Demonizing John Boehner

Dick Morris
The Hill

There are so many faces of the radical Democratic Party. Obama, Reid, Pelosi, Dean, Hillary Clinton. So many targets for the Republicans. But the GOP is faceless. Palin is a target, but nobody thinks she runs the party. Either Bush will do, but they are increasingly subjects for archaeologists, not politicians. Cheney? Not when he’s in the hospital.

So Obama and his allies have to create a villain, and none fits the bill so well as House Minority Leader John Boehner (R-Ohio). By appearing in the Ohioan’s district and attacking him directly, President Obama is hoping to turn the prospective future Speaker into a modern-day version of Newt Gingrich, who served as such an attractive target for Bill Clinton.

The president is trying to make Boehner the poster-boy for the often corrupt nexus between the big corporations and the Republican establishment. His ties to tobacco (he once passed out the industry’s campaign contributions on the House floor — presumably to save the cost of postage) and his frequent lobbyist-paid trips make him a convenient target. And attacks on big business tap into the allure of economic populism, the last refuge of liberals before they admit that they have to move to the center.

The New York Times contributed its efforts by highlighting a hit piece on the front page of its edition last Sunday that focused on Boehner’s corporate travel, lobbyist donations, meetings with lobbyist friends and a catalog of his former staffers who became lobbyists. The implication of the article was that if the Republicans take over the House, lobbyists for the major corporations will rule.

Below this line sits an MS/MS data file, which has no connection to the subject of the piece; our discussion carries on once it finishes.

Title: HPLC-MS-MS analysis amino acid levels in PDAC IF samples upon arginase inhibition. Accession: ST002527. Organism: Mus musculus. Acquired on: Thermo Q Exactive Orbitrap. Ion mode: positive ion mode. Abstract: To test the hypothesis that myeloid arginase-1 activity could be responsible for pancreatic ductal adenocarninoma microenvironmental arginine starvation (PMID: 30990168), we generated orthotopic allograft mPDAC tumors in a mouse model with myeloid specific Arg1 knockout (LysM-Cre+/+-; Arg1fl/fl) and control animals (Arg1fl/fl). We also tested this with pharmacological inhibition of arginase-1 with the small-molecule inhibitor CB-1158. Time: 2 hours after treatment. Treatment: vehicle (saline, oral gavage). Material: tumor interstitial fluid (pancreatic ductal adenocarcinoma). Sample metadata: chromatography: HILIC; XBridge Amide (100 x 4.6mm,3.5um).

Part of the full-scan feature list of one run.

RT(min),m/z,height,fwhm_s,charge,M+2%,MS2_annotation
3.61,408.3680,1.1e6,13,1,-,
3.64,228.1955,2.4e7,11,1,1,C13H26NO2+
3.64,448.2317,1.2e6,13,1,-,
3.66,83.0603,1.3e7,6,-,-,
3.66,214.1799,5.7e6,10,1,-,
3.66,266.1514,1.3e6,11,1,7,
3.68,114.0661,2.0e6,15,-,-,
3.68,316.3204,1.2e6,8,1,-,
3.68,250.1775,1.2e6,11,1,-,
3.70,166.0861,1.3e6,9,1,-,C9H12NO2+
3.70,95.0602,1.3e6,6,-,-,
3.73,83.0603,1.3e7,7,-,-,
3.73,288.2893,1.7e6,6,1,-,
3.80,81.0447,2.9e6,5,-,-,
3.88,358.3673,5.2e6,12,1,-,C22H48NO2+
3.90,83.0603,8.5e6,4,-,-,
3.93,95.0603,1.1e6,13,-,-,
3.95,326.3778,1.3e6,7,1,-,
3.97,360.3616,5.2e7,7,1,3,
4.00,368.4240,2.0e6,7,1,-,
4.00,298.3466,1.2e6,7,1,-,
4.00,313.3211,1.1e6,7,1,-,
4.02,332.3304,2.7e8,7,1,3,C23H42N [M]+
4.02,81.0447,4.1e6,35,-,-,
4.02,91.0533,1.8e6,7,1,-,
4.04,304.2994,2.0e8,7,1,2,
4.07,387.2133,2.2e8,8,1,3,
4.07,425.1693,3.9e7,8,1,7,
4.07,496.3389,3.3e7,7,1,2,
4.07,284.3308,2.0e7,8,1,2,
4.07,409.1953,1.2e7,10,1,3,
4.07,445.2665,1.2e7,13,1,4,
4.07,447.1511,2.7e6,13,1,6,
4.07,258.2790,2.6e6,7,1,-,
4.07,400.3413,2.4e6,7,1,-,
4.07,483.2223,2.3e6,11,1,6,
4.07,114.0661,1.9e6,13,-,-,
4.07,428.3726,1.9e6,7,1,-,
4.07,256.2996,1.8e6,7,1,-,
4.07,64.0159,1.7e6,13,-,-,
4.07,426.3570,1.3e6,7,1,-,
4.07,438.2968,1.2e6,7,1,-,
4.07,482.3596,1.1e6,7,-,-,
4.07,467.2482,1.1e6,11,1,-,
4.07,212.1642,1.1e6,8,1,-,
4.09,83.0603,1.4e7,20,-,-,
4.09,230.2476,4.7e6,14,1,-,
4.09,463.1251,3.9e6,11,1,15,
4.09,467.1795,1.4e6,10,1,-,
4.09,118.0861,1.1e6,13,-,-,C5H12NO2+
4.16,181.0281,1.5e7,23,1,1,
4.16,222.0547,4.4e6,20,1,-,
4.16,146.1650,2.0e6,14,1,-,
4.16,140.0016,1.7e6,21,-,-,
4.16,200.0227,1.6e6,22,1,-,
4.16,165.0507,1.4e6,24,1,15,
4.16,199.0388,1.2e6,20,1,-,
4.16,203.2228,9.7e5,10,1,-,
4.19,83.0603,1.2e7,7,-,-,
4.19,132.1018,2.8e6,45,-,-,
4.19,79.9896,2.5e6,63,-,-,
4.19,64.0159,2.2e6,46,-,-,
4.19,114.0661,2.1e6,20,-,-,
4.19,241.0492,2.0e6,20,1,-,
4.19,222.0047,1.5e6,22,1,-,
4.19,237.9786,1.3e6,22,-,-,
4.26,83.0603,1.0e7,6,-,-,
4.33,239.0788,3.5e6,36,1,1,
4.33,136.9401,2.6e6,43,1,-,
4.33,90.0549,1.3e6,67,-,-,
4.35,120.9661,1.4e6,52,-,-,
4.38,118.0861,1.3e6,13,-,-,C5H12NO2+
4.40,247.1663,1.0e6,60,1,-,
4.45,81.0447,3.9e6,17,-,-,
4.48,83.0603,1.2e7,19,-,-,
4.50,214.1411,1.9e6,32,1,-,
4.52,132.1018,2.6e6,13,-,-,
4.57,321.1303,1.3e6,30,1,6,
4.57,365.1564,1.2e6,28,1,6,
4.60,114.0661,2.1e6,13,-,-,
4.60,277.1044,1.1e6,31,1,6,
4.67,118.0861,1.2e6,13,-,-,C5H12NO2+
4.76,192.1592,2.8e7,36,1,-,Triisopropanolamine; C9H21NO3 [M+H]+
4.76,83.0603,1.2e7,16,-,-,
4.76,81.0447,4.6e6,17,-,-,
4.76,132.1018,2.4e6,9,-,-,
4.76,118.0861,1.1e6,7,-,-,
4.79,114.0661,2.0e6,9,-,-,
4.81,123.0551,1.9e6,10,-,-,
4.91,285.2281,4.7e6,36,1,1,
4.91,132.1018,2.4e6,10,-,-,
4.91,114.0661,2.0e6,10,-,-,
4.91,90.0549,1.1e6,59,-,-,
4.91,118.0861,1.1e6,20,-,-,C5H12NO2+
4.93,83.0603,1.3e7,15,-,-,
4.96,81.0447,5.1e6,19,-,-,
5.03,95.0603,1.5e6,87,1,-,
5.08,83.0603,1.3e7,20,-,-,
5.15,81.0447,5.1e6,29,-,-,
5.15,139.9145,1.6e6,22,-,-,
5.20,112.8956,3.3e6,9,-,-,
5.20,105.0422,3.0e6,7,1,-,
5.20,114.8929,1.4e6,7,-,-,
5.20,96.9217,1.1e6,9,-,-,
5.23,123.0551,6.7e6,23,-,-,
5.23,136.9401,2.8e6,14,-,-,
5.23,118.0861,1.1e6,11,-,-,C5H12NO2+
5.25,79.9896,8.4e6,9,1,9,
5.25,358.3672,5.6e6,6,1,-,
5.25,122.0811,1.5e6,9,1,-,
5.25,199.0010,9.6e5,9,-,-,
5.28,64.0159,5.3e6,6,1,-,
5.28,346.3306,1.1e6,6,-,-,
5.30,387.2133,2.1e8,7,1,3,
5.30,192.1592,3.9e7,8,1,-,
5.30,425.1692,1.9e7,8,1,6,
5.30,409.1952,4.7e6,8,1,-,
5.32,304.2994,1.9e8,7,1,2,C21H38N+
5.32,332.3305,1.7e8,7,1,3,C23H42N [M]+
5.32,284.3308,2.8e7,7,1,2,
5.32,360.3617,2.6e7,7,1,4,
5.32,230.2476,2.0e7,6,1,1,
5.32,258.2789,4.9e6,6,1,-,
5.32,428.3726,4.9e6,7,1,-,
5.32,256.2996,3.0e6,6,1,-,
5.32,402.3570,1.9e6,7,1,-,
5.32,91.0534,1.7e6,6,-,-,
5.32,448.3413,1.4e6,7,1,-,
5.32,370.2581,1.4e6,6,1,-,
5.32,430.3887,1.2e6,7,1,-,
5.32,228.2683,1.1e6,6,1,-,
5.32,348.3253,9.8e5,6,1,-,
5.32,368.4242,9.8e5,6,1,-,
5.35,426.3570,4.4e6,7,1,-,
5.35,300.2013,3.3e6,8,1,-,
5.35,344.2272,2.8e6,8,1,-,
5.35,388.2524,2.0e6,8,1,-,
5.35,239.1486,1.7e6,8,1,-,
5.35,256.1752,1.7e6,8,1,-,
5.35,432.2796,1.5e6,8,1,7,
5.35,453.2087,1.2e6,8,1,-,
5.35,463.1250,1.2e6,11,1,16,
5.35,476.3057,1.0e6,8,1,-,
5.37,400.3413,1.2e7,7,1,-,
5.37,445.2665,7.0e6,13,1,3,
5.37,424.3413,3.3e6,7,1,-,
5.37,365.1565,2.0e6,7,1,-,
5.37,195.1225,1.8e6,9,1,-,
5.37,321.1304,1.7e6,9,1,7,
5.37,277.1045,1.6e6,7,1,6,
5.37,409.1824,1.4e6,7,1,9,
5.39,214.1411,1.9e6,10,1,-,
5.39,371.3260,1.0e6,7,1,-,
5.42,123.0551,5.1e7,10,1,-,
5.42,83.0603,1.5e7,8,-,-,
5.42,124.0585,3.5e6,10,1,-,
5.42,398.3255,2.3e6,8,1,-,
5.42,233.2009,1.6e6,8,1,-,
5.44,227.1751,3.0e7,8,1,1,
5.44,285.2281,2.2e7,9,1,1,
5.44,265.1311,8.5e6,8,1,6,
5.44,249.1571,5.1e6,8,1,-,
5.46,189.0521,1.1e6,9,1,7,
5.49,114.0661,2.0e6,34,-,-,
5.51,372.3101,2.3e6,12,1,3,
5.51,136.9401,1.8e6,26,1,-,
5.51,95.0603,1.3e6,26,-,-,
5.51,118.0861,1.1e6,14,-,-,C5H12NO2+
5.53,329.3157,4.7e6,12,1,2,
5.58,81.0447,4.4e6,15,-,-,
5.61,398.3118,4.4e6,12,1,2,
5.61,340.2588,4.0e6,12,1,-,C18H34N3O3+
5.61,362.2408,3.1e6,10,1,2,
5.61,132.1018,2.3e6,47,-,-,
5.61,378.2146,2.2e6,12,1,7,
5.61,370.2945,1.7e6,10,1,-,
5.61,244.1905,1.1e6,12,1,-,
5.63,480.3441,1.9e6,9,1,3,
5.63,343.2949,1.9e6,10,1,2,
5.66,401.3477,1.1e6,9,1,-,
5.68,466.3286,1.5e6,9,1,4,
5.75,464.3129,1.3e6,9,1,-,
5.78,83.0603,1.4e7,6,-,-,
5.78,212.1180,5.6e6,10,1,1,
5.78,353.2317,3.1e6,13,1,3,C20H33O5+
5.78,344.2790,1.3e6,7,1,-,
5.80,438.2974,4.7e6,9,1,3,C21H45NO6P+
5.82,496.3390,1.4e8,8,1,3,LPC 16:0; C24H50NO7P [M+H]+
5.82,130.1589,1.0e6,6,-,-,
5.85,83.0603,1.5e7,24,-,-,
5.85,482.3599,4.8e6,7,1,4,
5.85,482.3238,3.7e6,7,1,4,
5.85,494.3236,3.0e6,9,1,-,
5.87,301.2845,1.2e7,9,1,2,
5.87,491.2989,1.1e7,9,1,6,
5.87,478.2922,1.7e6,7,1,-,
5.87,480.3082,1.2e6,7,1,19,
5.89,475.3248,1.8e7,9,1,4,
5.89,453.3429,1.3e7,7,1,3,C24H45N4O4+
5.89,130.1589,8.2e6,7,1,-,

The attempt to highlight Boehner underscores the almost total lack of a Democratic message in the fall elections. Some try to blame Bush. Others are running as far from Obama as they can. Some seize on the scantiest evidence to justify their negative ads…

…For his part, Boehner needs to watch his step. The incoming class of congressmen who will vote on his Speakership will likely have 80 to 100 new faces, some replacements for retiring Republicans and others victorious insurgents. These new congressmen, more than a third of the total GOP House caucus, will have been elected pledging reform and purity. It may be hard for them to embrace Boehner, especially if the Democrats have made him radioactive. Boehner would be well-advised to take bold preemptive steps to reform Congress…

Read the complete article at The Hill.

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